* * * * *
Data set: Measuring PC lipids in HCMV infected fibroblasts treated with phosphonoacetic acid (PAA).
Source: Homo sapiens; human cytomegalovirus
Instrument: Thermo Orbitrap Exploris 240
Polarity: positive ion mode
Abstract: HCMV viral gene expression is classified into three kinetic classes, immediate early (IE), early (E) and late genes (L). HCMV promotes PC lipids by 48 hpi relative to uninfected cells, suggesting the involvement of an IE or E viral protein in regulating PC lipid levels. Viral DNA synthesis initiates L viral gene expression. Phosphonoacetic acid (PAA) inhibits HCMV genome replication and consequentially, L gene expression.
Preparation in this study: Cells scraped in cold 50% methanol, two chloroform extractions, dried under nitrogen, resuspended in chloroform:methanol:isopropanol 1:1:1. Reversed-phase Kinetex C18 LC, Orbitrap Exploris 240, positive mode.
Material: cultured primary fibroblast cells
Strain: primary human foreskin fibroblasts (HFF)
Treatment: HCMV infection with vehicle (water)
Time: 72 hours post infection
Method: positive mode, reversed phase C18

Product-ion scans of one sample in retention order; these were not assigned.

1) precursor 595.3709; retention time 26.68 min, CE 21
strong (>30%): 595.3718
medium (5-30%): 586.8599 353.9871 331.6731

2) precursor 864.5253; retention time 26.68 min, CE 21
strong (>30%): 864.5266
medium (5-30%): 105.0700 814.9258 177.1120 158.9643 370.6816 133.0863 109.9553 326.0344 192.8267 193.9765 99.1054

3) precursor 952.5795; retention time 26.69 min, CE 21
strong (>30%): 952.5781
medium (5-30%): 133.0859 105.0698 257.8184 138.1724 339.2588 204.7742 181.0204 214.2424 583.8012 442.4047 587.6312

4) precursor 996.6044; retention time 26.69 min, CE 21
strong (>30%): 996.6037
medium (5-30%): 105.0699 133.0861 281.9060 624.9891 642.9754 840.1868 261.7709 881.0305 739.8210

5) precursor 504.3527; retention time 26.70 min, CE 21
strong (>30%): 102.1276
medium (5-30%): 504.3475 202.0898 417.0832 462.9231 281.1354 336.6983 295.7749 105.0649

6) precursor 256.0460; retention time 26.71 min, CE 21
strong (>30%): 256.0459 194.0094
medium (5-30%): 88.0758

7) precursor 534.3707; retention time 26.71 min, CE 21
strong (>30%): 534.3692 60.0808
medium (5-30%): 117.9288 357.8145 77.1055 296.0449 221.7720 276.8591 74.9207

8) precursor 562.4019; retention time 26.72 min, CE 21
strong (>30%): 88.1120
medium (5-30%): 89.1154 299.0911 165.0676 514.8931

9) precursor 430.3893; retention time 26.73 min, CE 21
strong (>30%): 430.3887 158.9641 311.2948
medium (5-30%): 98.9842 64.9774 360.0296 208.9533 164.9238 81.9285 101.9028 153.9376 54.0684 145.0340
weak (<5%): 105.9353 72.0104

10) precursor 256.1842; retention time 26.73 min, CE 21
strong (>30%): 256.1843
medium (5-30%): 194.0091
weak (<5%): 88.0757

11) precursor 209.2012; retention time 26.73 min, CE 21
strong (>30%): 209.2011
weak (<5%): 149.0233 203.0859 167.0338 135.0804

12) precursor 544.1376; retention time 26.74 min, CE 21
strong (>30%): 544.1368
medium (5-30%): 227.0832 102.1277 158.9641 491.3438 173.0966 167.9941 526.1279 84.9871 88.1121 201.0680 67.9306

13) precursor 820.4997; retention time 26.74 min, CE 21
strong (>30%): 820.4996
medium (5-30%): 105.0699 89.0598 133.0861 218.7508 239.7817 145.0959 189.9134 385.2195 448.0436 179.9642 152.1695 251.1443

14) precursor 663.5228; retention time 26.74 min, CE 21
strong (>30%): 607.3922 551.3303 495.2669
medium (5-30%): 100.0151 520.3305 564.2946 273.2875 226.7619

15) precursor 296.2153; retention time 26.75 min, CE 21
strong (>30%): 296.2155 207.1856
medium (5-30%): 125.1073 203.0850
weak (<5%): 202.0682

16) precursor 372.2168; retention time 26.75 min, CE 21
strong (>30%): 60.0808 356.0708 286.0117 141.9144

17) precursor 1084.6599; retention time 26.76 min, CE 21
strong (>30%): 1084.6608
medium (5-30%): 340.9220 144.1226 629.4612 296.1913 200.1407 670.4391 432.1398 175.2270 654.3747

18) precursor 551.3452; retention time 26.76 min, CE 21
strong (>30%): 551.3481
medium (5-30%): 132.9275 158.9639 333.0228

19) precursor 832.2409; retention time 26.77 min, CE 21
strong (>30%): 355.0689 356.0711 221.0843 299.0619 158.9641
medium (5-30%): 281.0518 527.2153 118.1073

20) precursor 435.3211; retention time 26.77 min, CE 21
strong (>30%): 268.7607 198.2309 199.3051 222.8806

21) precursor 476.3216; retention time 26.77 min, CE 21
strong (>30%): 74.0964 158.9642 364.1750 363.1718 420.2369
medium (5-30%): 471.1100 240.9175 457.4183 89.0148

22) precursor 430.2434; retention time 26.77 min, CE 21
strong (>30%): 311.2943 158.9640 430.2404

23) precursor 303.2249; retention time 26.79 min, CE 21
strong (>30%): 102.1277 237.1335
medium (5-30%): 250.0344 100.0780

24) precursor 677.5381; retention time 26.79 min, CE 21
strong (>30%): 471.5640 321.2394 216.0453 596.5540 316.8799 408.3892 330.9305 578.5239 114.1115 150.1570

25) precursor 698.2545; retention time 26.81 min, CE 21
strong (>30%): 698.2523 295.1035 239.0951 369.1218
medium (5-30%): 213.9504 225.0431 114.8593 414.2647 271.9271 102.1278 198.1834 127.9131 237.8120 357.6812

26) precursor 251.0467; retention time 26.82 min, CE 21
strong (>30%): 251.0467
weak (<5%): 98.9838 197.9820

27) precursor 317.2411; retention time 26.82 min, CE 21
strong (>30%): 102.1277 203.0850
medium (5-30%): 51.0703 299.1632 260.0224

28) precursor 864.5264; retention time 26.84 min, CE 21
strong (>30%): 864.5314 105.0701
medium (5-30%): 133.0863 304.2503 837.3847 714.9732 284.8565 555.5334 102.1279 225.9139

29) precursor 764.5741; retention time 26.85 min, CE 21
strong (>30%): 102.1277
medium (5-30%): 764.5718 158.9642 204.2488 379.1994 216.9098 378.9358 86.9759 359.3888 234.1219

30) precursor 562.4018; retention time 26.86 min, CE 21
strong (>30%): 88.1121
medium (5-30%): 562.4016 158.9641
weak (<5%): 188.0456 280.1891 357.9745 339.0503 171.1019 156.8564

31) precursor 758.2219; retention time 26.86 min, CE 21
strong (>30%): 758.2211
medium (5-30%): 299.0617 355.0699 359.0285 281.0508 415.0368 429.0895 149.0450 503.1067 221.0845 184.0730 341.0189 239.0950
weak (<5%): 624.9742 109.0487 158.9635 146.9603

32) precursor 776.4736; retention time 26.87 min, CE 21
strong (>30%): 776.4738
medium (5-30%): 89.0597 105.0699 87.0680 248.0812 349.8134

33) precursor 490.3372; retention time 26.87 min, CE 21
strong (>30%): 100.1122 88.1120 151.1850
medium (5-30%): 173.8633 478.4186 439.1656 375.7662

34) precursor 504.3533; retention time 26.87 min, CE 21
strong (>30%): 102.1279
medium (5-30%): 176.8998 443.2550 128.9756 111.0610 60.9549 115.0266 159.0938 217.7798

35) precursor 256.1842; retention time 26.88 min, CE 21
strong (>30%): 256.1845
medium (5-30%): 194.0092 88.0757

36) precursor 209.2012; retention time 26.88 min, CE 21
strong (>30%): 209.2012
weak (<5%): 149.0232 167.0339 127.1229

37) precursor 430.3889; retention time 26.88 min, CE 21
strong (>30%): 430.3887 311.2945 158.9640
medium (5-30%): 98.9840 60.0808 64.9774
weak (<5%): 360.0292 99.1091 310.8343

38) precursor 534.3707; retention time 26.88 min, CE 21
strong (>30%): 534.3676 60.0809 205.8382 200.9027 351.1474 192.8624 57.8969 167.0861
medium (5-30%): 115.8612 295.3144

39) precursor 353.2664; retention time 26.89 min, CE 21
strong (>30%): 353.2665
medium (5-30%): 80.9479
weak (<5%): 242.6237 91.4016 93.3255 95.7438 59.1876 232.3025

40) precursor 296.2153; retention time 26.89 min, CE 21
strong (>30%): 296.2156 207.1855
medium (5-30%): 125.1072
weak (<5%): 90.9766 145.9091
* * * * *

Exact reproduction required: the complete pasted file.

Data set: Measuring PC lipids in HCMV infected fibroblasts treated with phosphonoacetic acid (PAA).
Source: Homo sapiens; human cytomegalovirus
Instrument: Thermo Orbitrap Exploris 240
Polarity: positive ion mode
Abstract: HCMV viral gene expression is classified into three kinetic classes, immediate early (IE), early (E) and late genes (L). HCMV promotes PC lipids by 48 hpi relative to uninfected cells, suggesting the involvement of an IE or E viral protein in regulating PC lipid levels. Viral DNA synthesis initiates L viral gene expression. Phosphonoacetic acid (PAA) inhibits HCMV genome replication and consequentially, L gene expression.
Preparation in this study: Cells scraped in cold 50% methanol, two chloroform extractions, dried under nitrogen, resuspended in chloroform:methanol:isopropanol 1:1:1. Reversed-phase Kinetex C18 LC, Orbitrap Exploris 240, positive mode.
Material: cultured primary fibroblast cells
Strain: primary human foreskin fibroblasts (HFF)
Treatment: HCMV infection with vehicle (water)
Time: 72 hours post infection
Method: positive mode, reversed phase C18

Product-ion scans of one sample in retention order; these were not assigned.

1) precursor 595.3709; retention time 26.68 min, CE 21
strong (>30%): 595.3718
medium (5-30%): 586.8599 353.9871 331.6731

2) precursor 864.5253; retention time 26.68 min, CE 21
strong (>30%): 864.5266
medium (5-30%): 105.0700 814.9258 177.1120 158.9643 370.6816 133.0863 109.9553 326.0344 192.8267 193.9765 99.1054

3) precursor 952.5795; retention time 26.69 min, CE 21
strong (>30%): 952.5781
medium (5-30%): 133.0859 105.0698 257.8184 138.1724 339.2588 204.7742 181.0204 214.2424 583.8012 442.4047 587.6312

4) precursor 996.6044; retention time 26.69 min, CE 21
strong (>30%): 996.6037
medium (5-30%): 105.0699 133.0861 281.9060 624.9891 642.9754 840.1868 261.7709 881.0305 739.8210

5) precursor 504.3527; retention time 26.70 min, CE 21
strong (>30%): 102.1276
medium (5-30%): 504.3475 202.0898 417.0832 462.9231 281.1354 336.6983 295.7749 105.0649

6) precursor 256.0460; retention time 26.71 min, CE 21
strong (>30%): 256.0459 194.0094
medium (5-30%): 88.0758

7) precursor 534.3707; retention time 26.71 min, CE 21
strong (>30%): 534.3692 60.0808
medium (5-30%): 117.9288 357.8145 77.1055 296.0449 221.7720 276.8591 74.9207

8) precursor 562.4019; retention time 26.72 min, CE 21
strong (>30%): 88.1120
medium (5-30%): 89.1154 299.0911 165.0676 514.8931

9) precursor 430.3893; retention time 26.73 min, CE 21
strong (>30%): 430.3887 158.9641 311.2948
medium (5-30%): 98.9842 64.9774 360.0296 208.9533 164.9238 81.9285 101.9028 153.9376 54.0684 145.0340
weak (<5%): 105.9353 72.0104

10) precursor 256.1842; retention time 26.73 min, CE 21
strong (>30%): 256.1843
medium (5-30%): 194.0091
weak (<5%): 88.0757

11) precursor 209.2012; retention time 26.73 min, CE 21
strong (>30%): 209.2011
weak (<5%): 149.0233 203.0859 167.0338 135.0804

12) precursor 544.1376; retention time 26.74 min, CE 21
strong (>30%): 544.1368
medium (5-30%): 227.0832 102.1277 158.9641 491.3438 173.0966 167.9941 526.1279 84.9871 88.1121 201.0680 67.9306

13) precursor 820.4997; retention time 26.74 min, CE 21
strong (>30%): 820.4996
medium (5-30%): 105.0699 89.0598 133.0861 218.7508 239.7817 145.0959 189.9134 385.2195 448.0436 179.9642 152.1695 251.1443

14) precursor 663.5228; retention time 26.74 min, CE 21
strong (>30%): 607.3922 551.3303 495.2669
medium (5-30%): 100.0151 520.3305 564.2946 273.2875 226.7619

15) precursor 296.2153; retention time 26.75 min, CE 21
strong (>30%): 296.2155 207.1856
medium (5-30%): 125.1073 203.0850
weak (<5%): 202.0682

16) precursor 372.2168; retention time 26.75 min, CE 21
strong (>30%): 60.0808 356.0708 286.0117 141.9144

17) precursor 1084.6599; retention time 26.76 min, CE 21
strong (>30%): 1084.6608
medium (5-30%): 340.9220 144.1226 629.4612 296.1913 200.1407 670.4391 432.1398 175.2270 654.3747

18) precursor 551.3452; retention time 26.76 min, CE 21
strong (>30%): 551.3481
medium (5-30%): 132.9275 158.9639 333.0228

19) precursor 832.2409; retention time 26.77 min, CE 21
strong (>30%): 355.0689 356.0711 221.0843 299.0619 158.9641
medium (5-30%): 281.0518 527.2153 118.1073

20) precursor 435.3211; retention time 26.77 min, CE 21
strong (>30%): 268.7607 198.2309 199.3051 222.8806

21) precursor 476.3216; retention time 26.77 min, CE 21
strong (>30%): 74.0964 158.9642 364.1750 363.1718 420.2369
medium (5-30%): 471.1100 240.9175 457.4183 89.0148

22) precursor 430.2434; retention time 26.77 min, CE 21
strong (>30%): 311.2943 158.9640 430.2404

23) precursor 303.2249; retention time 26.79 min, CE 21
strong (>30%): 102.1277 237.1335
medium (5-30%): 250.0344 100.0780

24) precursor 677.5381; retention time 26.79 min, CE 21
strong (>30%): 471.5640 321.2394 216.0453 596.5540 316.8799 408.3892 330.9305 578.5239 114.1115 150.1570

25) precursor 698.2545; retention time 26.81 min, CE 21
strong (>30%): 698.2523 295.1035 239.0951 369.1218
medium (5-30%): 213.9504 225.0431 114.8593 414.2647 271.9271 102.1278 198.1834 127.9131 237.8120 357.6812

26) precursor 251.0467; retention time 26.82 min, CE 21
strong (>30%): 251.0467
weak (<5%): 98.9838 197.9820

27) precursor 317.2411; retention time 26.82 min, CE 21
strong (>30%): 102.1277 203.0850
medium (5-30%): 51.0703 299.1632 260.0224

28) precursor 864.5264; retention time 26.84 min, CE 21
strong (>30%): 864.5314 105.0701
medium (5-30%): 133.0863 304.2503 837.3847 714.9732 284.8565 555.5334 102.1279 225.9139

29) precursor 764.5741; retention time 26.85 min, CE 21
strong (>30%): 102.1277
medium (5-30%): 764.5718 158.9642 204.2488 379.1994 216.9098 378.9358 86.9759 359.3888 234.1219

30) precursor 562.4018; retention time 26.86 min, CE 21
strong (>30%): 88.1121
medium (5-30%): 562.4016 158.9641
weak (<5%): 188.0456 280.1891 357.9745 339.0503 171.1019 156.8564

31) precursor 758.2219; retention time 26.86 min, CE 21
strong (>30%): 758.2211
medium (5-30%): 299.0617 355.0699 359.0285 281.0508 415.0368 429.0895 149.0450 503.1067 221.0845 184.0730 341.0189 239.0950
weak (<5%): 624.9742 109.0487 158.9635 146.9603

32) precursor 776.4736; retention time 26.87 min, CE 21
strong (>30%): 776.4738
medium (5-30%): 89.0597 105.0699 87.0680 248.0812 349.8134

33) precursor 490.3372; retention time 26.87 min, CE 21
strong (>30%): 100.1122 88.1120 151.1850
medium (5-30%): 173.8633 478.4186 439.1656 375.7662

34) precursor 504.3533; retention time 26.87 min, CE 21
strong (>30%): 102.1279
medium (5-30%): 176.8998 443.2550 128.9756 111.0610 60.9549 115.0266 159.0938 217.7798

35) precursor 256.1842; retention time 26.88 min, CE 21
strong (>30%): 256.1845
medium (5-30%): 194.0092 88.0757

36) precursor 209.2012; retention time 26.88 min, CE 21
strong (>30%): 209.2012
weak (<5%): 149.0232 167.0339 127.1229

37) precursor 430.3889; retention time 26.88 min, CE 21
strong (>30%): 430.3887 311.2945 158.9640
medium (5-30%): 98.9840 60.0808 64.9774
weak (<5%): 360.0292 99.1091 310.8343

38) precursor 534.3707; retention time 26.88 min, CE 21
strong (>30%): 534.3676 60.0809 205.8382 200.9027 351.1474 192.8624 57.8969 167.0861
medium (5-30%): 115.8612 295.3144

39) precursor 353.2664; retention time 26.89 min, CE 21
strong (>30%): 353.2665
medium (5-30%): 80.9479
weak (<5%): 242.6237 91.4016 93.3255 95.7438 59.1876 232.3025

40) precursor 296.2153; retention time 26.89 min, CE 21
strong (>30%): 296.2156 207.1855
medium (5-30%): 125.1072
weak (<5%): 90.9766 145.9091